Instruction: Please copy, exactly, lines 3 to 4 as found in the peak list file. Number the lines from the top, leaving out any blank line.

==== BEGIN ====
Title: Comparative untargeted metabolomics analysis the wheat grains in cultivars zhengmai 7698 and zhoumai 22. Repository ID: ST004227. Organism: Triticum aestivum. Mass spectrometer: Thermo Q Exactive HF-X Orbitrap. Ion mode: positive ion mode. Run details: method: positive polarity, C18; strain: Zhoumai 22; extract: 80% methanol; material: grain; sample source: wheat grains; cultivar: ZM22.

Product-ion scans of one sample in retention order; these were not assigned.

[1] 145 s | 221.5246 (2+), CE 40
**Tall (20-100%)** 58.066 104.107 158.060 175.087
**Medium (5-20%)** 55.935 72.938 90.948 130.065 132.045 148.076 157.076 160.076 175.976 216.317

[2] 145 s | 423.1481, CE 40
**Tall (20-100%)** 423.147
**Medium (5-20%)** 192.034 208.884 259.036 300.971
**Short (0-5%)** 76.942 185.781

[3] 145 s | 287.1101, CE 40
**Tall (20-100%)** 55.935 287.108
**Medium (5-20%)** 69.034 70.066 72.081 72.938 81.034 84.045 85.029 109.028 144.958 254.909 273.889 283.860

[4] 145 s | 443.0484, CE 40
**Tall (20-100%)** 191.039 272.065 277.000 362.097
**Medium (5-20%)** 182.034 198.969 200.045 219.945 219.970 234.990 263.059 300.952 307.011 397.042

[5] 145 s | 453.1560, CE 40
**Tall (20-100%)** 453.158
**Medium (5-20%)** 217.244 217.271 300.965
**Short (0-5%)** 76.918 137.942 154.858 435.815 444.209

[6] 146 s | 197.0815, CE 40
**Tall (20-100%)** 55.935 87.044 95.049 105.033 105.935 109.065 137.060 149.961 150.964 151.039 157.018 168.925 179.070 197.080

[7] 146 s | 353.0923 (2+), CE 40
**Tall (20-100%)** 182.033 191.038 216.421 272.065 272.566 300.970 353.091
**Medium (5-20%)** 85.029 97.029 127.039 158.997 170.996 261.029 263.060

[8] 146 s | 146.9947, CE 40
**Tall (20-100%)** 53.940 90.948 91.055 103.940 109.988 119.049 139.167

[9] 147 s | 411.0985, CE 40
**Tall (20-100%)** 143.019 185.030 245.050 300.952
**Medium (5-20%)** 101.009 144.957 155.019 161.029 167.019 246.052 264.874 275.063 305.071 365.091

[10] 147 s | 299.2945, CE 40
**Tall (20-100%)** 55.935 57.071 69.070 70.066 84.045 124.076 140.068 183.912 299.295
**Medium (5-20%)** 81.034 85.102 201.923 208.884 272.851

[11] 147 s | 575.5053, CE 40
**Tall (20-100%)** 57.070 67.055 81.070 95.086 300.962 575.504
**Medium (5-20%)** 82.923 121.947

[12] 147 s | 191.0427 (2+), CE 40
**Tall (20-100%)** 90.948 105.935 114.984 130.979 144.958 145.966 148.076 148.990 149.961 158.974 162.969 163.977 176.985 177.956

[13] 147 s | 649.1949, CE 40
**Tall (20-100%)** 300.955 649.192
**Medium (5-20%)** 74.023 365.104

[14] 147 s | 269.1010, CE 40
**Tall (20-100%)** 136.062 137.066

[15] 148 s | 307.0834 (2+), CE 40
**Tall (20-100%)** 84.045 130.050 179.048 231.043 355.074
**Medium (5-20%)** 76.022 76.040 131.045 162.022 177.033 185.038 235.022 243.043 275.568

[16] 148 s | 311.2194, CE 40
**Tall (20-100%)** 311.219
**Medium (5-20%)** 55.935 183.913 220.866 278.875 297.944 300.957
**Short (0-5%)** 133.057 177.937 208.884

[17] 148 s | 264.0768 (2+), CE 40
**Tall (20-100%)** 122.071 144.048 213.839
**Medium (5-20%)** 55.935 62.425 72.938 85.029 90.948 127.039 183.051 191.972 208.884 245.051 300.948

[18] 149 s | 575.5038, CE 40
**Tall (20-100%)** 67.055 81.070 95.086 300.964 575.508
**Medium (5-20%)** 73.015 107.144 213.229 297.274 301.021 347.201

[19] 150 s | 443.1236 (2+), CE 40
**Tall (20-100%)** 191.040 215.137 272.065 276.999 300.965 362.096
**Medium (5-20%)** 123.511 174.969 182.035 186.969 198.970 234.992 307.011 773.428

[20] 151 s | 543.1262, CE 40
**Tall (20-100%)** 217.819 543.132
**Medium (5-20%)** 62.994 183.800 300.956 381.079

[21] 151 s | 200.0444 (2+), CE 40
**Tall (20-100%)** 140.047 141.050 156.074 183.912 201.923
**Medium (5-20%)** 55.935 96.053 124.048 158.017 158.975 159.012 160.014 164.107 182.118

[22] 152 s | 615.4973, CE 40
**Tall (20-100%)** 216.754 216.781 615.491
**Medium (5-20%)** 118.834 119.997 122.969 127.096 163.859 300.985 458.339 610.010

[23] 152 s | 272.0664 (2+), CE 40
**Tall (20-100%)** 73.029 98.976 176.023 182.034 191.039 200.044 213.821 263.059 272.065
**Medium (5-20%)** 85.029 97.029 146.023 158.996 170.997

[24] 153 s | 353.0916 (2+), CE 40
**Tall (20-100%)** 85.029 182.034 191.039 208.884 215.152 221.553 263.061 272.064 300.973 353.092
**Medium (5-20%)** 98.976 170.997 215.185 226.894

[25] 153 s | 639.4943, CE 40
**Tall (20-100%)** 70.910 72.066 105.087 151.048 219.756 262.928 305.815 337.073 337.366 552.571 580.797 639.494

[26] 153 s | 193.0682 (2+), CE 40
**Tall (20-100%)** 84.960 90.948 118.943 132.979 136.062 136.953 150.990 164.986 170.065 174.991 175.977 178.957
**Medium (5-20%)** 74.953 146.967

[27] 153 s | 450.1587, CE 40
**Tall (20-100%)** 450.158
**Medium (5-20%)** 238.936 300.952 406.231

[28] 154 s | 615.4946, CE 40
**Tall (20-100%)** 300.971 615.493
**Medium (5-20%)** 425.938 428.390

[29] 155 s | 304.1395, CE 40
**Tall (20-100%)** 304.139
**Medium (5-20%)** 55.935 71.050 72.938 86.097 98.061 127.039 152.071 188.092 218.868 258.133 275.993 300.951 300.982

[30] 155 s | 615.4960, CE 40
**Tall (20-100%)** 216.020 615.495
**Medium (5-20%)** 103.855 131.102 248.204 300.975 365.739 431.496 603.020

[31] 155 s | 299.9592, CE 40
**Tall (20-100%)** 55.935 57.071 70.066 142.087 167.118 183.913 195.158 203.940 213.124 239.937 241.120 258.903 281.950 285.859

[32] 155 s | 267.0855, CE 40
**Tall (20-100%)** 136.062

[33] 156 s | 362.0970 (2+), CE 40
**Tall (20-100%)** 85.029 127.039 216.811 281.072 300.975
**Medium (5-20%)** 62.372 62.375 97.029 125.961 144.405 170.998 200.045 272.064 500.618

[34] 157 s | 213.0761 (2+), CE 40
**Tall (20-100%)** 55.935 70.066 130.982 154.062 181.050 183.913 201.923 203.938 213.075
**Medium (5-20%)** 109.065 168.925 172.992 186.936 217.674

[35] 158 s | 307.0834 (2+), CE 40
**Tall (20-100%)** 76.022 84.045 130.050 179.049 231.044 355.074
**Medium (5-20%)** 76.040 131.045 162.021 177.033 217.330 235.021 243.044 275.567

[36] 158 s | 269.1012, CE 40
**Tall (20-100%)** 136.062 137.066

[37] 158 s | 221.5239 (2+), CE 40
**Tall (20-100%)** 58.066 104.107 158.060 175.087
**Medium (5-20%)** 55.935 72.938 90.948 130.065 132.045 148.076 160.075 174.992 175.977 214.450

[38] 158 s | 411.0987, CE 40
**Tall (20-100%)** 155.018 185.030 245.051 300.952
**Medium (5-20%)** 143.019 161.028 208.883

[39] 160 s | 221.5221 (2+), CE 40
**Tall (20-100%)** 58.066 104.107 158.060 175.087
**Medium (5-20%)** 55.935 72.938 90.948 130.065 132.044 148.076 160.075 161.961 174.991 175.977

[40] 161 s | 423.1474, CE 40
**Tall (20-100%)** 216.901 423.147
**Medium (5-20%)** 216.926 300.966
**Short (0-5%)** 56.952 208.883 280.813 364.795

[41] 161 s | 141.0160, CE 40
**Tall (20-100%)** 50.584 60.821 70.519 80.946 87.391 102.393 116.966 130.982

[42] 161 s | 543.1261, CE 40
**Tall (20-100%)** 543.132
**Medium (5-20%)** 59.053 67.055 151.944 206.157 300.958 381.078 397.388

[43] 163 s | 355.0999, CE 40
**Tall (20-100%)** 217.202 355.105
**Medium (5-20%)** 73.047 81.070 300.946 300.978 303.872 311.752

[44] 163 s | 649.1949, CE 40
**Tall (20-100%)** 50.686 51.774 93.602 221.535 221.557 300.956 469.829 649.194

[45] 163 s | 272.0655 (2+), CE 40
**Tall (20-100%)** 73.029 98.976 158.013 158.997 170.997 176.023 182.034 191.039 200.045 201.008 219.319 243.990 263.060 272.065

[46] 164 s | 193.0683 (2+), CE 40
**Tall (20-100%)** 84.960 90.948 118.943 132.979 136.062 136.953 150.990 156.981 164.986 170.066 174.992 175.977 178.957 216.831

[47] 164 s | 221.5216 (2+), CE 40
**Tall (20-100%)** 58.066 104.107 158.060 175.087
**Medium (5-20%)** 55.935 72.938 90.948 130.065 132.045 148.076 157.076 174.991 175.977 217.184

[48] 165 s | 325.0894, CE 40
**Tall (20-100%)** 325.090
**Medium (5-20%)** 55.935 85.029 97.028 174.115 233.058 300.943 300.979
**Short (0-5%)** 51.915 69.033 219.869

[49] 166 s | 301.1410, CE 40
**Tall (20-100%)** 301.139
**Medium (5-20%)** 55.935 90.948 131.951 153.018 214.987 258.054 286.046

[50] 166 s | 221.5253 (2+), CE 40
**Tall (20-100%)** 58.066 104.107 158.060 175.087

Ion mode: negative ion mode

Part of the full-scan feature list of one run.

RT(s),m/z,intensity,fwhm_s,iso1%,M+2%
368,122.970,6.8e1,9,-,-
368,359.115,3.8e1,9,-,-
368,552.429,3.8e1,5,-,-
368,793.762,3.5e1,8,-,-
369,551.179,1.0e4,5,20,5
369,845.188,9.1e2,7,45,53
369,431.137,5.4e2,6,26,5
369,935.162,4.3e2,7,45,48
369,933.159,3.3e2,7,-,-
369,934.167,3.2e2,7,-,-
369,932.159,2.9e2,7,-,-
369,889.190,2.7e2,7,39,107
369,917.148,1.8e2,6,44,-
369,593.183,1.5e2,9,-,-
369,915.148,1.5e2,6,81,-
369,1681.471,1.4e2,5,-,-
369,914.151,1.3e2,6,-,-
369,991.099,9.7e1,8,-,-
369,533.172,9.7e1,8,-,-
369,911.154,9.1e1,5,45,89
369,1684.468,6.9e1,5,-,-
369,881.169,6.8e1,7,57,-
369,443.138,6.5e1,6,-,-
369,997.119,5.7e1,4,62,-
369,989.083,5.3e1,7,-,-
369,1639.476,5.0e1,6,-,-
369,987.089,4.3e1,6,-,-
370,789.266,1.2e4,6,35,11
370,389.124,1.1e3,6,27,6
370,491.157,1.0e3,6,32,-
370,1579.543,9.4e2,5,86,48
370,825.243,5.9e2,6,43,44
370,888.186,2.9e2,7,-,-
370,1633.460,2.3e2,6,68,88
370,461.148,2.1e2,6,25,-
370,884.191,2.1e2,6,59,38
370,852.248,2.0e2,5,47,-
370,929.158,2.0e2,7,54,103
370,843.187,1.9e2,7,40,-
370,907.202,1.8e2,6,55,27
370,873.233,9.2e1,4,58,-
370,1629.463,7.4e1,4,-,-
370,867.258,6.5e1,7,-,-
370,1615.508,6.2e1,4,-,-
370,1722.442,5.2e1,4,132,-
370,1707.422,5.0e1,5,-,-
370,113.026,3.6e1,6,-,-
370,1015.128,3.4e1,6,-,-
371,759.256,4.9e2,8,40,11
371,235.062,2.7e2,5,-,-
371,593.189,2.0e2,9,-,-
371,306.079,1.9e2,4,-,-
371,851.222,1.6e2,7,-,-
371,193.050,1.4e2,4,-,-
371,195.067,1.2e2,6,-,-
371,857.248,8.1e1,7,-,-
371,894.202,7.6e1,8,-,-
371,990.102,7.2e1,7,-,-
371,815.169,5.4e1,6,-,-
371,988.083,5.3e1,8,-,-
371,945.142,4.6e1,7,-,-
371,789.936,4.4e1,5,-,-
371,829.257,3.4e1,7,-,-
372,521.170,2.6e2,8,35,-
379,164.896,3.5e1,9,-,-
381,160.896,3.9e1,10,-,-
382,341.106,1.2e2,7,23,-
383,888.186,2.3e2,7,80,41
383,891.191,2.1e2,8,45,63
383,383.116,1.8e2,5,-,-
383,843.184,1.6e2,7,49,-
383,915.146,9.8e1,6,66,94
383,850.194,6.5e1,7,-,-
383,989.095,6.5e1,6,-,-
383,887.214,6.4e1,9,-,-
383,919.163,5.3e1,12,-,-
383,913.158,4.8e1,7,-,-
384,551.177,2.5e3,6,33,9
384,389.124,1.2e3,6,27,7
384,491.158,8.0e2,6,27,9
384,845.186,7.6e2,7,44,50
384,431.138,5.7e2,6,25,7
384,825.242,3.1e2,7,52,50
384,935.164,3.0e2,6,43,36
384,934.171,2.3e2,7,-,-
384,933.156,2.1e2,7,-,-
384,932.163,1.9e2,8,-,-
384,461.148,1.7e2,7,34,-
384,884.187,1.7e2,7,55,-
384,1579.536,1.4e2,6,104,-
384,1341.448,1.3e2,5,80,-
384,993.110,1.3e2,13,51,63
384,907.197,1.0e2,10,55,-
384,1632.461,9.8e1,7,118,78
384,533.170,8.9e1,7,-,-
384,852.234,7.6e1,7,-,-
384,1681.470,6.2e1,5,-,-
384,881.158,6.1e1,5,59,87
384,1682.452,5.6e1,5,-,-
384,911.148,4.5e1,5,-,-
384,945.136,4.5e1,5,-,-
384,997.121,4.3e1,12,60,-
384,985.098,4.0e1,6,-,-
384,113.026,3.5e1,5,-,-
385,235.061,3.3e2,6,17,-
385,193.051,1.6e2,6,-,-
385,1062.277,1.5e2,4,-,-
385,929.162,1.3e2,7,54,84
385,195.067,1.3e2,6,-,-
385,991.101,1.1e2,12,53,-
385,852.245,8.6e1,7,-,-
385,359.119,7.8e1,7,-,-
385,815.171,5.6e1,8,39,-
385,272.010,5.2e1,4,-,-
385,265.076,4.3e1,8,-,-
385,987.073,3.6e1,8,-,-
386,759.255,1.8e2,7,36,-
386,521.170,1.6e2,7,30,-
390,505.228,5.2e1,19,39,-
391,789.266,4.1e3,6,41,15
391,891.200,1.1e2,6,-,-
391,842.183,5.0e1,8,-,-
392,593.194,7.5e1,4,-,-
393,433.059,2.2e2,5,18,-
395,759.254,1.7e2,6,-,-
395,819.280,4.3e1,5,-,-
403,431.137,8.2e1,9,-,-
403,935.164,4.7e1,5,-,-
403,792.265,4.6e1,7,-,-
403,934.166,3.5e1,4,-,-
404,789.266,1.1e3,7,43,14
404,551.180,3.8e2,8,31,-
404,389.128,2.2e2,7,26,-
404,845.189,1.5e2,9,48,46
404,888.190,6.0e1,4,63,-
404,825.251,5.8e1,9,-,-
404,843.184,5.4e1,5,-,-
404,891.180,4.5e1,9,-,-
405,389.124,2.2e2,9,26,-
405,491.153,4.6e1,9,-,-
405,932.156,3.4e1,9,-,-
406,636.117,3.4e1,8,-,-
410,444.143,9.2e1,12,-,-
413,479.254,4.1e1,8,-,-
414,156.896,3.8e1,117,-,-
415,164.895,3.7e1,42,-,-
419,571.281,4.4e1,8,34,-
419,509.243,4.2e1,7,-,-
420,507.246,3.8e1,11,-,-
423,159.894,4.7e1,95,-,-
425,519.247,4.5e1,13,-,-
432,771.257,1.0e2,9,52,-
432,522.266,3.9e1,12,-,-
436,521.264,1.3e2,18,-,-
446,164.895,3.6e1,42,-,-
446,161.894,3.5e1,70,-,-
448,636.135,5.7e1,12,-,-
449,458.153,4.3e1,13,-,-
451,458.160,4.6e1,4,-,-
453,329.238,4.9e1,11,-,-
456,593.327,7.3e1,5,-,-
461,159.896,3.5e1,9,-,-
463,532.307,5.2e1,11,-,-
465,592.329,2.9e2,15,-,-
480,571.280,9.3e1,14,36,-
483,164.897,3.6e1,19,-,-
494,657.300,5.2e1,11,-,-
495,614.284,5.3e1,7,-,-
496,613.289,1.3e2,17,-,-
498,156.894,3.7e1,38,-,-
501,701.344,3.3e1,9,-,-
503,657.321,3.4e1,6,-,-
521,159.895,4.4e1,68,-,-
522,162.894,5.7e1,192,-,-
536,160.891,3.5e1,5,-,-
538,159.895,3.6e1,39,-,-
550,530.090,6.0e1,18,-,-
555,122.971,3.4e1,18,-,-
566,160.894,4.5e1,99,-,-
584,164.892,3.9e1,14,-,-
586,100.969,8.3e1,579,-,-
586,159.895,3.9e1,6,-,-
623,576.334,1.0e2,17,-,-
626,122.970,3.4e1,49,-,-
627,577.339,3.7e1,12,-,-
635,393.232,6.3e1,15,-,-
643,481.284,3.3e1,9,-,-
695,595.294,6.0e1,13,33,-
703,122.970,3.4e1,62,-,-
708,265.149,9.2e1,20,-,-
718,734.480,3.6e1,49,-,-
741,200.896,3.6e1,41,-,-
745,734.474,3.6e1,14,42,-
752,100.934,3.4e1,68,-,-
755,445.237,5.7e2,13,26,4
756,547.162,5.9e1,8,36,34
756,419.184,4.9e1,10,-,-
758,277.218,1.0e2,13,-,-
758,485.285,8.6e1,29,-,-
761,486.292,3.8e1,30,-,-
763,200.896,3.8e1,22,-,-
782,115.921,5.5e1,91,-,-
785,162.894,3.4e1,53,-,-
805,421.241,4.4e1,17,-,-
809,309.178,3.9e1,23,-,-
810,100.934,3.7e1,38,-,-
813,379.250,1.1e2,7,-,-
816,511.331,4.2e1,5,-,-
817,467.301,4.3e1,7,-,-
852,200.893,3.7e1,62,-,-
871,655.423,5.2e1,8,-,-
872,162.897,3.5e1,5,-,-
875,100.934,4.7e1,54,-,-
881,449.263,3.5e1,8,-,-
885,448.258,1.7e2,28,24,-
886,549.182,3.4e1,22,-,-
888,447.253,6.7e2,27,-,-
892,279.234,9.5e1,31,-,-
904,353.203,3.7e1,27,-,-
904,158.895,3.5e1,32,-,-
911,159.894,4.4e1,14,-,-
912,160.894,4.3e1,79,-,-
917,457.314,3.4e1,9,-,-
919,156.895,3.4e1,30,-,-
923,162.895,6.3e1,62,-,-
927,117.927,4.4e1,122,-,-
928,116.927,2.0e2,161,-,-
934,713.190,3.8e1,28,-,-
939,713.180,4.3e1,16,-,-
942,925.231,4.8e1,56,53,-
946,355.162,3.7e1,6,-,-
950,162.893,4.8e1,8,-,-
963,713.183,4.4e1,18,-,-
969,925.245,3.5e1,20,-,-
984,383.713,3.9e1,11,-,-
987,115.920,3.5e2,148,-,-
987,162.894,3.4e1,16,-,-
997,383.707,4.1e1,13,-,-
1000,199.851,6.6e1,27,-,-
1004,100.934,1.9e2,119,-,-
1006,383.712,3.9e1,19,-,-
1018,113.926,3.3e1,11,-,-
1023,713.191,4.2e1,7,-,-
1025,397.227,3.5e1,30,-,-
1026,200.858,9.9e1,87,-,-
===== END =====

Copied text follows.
[1] 145 s | 221.5246 (2+), CE 40
**Tall (20-100%)** 58.066 104.107 158.060 175.087